Whether full-time or freelance editor, time is always a premium for such professionals. And as the economy continues to limp along and companies consolidate positions, editors increasingly are faced with the challenge of taking on more work, often without raises or with pay cuts. The situation can only be handled by keeping three important tips […]
Whether full-time or freelance editor, time is always a premium for such professionals. And as the economy continues to and companies consolidate positions, editors increasingly are faced with the challenge of taking on more work, often without raises or with pay cuts. The situation can only be handled by keeping three important tips in mind: simplify, organize and prioritize.
Keep the simple things simple. If you can pick up the phone and make a quick call to a PIO (public information officer) to verify a stat in a story, do it. Have a small hole to fill in a feature profile? Make it easy by producing a short, punchy by-the-numbers box. Replace a writer’s essay with the one you were planning on running next month. Use quiet time, before everyone gets to work in the morning or leaves for lunch, to set achievable goals for the day or afternoon.
Iain Broome of WriteForYourLife.net makes a : “Goals can change and decisions can be reversed, but it’s always useful to know when you’re able to stop. You need to aim for contentment.” Keep the office stress at a minimum and you’ll not only do yourself a favor, but you’ll keep morale positive amid factors out of your control.
Become friends with Excel or Numbers, and your computer’s calendar. Lists and spreadsheets can be extremely helpful when planning your day, week, month and year. Journalist Anne Valdespino says, “the most important thing I ever learned was backout deadlines. Start with the day something is due and figure out all the tasks leading up to it that need to be done and when they should be completed.”
You can also begin by jotting down everything you do on a regular basis, figure out how often the tasks are required, then create a spreadsheet that includes columns for details about each assignment. If you’re even more visual than that, take a look at . Make use of the alerts on your laptop or smartphone’s calendar. Set reminders at intervals leading up to a deadline to help you stay on track and be aware of your time. Like FreelanceSwitch.com’s Leo Babauta , “Tackle one step at a time. […] Each step should be small enough that it takes an hour or less, so it’s not too intimidating.”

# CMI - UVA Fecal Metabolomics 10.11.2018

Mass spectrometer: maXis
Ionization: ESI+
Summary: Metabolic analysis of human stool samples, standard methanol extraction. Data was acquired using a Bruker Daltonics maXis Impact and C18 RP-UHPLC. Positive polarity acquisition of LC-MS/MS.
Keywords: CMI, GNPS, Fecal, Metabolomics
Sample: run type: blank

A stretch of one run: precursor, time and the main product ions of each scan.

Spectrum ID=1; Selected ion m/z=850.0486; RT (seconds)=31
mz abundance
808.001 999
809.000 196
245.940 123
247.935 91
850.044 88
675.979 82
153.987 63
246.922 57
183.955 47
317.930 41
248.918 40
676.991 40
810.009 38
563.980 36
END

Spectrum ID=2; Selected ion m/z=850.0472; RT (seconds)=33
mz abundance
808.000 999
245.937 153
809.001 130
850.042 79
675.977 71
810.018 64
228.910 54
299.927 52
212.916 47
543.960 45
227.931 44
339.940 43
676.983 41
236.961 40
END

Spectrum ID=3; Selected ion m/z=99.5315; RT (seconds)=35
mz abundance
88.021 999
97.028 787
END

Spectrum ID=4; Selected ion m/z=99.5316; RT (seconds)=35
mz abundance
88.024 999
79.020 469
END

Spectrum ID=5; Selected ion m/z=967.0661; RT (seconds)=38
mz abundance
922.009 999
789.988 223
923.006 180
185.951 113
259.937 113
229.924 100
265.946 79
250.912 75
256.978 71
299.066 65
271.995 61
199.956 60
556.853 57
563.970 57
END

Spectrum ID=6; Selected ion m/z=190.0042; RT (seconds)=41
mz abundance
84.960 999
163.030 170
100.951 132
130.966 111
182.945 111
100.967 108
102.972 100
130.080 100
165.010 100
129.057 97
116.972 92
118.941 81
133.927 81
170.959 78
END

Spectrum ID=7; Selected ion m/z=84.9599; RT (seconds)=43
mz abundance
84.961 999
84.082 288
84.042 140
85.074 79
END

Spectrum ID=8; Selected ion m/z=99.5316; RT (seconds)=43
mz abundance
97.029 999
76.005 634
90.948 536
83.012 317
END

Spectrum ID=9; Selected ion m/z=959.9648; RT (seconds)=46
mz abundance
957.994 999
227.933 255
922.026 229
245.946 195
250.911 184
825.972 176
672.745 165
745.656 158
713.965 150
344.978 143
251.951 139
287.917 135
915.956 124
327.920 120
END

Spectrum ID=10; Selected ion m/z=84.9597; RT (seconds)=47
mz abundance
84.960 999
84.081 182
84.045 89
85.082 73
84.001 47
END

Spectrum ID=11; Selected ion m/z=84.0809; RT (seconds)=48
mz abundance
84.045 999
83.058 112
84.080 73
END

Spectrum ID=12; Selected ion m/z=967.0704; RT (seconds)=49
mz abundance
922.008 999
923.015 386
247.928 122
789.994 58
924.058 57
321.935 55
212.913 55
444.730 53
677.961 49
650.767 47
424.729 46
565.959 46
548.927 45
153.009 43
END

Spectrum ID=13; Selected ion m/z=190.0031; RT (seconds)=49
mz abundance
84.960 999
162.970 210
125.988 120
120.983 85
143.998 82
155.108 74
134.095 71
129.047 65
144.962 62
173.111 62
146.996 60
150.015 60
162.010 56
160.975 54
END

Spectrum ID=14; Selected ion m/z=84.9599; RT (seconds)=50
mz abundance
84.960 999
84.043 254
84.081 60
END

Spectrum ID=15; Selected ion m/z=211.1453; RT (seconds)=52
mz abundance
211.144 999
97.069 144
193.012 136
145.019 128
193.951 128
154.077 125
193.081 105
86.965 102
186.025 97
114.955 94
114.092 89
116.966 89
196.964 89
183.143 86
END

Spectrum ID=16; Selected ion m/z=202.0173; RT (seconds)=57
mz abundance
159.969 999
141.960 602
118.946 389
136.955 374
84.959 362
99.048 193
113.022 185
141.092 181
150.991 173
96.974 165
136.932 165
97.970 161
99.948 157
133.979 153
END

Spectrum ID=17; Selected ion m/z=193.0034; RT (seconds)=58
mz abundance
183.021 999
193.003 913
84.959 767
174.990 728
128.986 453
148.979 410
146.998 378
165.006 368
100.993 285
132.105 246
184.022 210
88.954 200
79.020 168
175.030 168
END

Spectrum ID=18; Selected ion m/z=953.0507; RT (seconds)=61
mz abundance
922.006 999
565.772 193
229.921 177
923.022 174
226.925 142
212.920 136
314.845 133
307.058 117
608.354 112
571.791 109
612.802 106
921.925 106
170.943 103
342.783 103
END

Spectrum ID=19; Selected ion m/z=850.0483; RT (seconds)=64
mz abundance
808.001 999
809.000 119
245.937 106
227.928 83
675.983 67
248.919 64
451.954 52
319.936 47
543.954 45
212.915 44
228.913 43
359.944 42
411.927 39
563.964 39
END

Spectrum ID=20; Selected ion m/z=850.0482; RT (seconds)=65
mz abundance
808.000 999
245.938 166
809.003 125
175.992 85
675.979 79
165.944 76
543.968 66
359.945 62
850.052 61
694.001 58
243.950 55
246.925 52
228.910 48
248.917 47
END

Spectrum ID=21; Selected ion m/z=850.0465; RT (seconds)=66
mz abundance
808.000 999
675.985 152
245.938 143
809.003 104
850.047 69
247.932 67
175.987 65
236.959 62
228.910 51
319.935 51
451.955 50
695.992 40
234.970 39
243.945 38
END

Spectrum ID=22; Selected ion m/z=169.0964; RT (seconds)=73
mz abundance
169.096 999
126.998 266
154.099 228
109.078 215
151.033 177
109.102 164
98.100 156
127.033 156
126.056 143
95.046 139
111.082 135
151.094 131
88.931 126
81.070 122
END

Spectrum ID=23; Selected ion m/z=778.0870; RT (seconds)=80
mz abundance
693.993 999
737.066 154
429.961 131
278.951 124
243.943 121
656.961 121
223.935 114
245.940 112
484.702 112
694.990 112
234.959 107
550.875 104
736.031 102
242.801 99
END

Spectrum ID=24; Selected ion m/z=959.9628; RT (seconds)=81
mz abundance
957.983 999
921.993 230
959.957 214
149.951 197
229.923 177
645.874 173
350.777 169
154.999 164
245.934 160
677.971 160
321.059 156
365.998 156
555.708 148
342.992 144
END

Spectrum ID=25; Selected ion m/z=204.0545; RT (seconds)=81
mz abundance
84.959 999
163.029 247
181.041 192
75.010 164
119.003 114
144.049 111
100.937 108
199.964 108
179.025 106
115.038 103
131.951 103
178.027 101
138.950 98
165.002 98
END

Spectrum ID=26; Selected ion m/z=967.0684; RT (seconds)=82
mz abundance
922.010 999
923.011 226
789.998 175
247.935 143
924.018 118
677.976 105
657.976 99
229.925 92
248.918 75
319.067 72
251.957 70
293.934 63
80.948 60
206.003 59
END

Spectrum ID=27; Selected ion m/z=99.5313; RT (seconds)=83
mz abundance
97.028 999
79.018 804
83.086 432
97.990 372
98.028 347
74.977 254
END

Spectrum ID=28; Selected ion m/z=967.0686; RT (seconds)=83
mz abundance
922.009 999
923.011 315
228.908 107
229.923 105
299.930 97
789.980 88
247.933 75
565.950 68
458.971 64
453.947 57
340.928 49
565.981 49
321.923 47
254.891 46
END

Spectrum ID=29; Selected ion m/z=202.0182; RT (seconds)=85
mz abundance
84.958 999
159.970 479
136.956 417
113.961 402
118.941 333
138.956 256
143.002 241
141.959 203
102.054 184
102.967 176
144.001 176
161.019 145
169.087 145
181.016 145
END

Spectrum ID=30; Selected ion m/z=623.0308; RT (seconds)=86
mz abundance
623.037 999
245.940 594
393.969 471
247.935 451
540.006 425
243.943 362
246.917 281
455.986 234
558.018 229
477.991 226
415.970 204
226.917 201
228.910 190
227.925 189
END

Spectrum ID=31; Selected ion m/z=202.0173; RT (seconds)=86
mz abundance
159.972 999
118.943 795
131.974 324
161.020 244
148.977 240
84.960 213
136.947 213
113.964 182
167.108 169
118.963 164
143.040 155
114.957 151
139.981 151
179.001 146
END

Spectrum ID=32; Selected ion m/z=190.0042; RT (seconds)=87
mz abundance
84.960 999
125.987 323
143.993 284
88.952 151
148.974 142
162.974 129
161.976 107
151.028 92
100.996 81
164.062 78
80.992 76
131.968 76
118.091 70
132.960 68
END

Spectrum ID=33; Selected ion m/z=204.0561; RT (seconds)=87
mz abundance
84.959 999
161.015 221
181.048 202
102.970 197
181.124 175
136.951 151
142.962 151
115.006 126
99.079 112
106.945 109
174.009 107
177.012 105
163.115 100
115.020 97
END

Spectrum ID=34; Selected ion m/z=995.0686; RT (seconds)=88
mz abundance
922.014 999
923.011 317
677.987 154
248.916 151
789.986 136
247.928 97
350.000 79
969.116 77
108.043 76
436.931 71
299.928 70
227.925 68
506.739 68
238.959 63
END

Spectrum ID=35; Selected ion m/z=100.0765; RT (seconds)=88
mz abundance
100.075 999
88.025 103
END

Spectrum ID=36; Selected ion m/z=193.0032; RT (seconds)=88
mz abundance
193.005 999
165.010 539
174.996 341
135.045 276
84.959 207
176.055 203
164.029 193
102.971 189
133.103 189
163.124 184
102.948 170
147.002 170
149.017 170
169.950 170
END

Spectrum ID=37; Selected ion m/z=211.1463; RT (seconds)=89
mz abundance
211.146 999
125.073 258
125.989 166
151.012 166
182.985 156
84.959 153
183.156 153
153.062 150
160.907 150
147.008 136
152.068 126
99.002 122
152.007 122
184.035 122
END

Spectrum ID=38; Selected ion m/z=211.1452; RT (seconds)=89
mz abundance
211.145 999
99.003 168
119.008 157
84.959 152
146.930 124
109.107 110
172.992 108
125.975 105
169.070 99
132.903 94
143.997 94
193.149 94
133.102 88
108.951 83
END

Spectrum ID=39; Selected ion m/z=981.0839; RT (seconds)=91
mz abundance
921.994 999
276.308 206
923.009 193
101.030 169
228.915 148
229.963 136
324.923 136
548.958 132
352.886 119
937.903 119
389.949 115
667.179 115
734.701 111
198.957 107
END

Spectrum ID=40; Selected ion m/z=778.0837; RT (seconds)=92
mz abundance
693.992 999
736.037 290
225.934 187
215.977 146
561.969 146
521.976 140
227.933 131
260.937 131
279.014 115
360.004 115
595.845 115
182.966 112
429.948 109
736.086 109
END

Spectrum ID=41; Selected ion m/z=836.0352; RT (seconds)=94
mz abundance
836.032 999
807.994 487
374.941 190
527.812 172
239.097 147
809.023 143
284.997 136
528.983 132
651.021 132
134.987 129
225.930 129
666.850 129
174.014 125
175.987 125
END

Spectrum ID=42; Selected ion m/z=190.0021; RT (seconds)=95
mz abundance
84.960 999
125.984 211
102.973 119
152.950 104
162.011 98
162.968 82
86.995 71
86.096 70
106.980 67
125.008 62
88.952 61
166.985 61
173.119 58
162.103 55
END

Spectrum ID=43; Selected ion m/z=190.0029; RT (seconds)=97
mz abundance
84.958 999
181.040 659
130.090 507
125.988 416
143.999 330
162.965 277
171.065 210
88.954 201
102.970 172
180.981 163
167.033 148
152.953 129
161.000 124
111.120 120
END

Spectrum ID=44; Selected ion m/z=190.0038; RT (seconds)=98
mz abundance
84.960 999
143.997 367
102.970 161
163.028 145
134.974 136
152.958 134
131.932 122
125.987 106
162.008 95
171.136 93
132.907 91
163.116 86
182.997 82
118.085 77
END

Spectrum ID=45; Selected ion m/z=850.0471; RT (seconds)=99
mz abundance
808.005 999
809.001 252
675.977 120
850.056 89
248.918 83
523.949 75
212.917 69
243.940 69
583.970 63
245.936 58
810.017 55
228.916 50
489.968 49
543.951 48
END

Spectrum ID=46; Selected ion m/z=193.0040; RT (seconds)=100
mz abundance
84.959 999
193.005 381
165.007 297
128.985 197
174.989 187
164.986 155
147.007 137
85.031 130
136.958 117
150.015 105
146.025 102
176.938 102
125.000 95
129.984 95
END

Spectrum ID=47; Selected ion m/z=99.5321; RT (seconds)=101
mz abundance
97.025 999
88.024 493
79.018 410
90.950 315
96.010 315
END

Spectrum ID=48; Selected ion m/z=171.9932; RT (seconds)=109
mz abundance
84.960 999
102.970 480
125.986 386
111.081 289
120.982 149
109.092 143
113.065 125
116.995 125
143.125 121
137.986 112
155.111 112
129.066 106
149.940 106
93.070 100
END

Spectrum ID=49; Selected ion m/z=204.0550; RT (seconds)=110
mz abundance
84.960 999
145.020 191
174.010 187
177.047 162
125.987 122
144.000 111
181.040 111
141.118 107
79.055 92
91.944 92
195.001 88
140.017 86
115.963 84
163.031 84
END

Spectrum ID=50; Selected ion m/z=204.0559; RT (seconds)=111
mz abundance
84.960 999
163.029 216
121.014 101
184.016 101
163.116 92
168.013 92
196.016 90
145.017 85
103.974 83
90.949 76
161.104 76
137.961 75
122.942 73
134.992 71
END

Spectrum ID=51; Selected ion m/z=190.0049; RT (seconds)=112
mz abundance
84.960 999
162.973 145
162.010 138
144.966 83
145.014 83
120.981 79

Forget the so-called “firefighting” mentality. Work will hum along if there aren’t constant blazes to put out, and the best way to avoid as many disasters as possible is by prioritizing your assignments. As Krissy Brady on WriteItSideways.com, “Look over the writing goals you had hoped to accomplish, and prioritize them. You might be thinking, ‘But all of my writing projects are my priority.’ Maybe so, but if you look over your projects, organizing them by urgency—call for submissions deadlines, writing contest deadlines, dates you promised to have articles submitted by, etc.—this will ensure you won’t miss the writing opportunities that can pass you by.”
This is, of course, easier said than done for daily or weekly publications, but if you make an effort to double up on work and keep the simple things simple, deadlines won’t seem so impossible. Assign an additional three stories at a time, edit an extra three articles each day, or add another three ideas to your research list, and you’ll always have something in the works. This will come in handy when a story falls through or a staffer calls in sick or goes on vacation.
Working as an editor comes with enough obstacles. The more tools that can help ease each burden, the better.
Rose Flores Medlock is a member of the Brazen Life Contributor Network.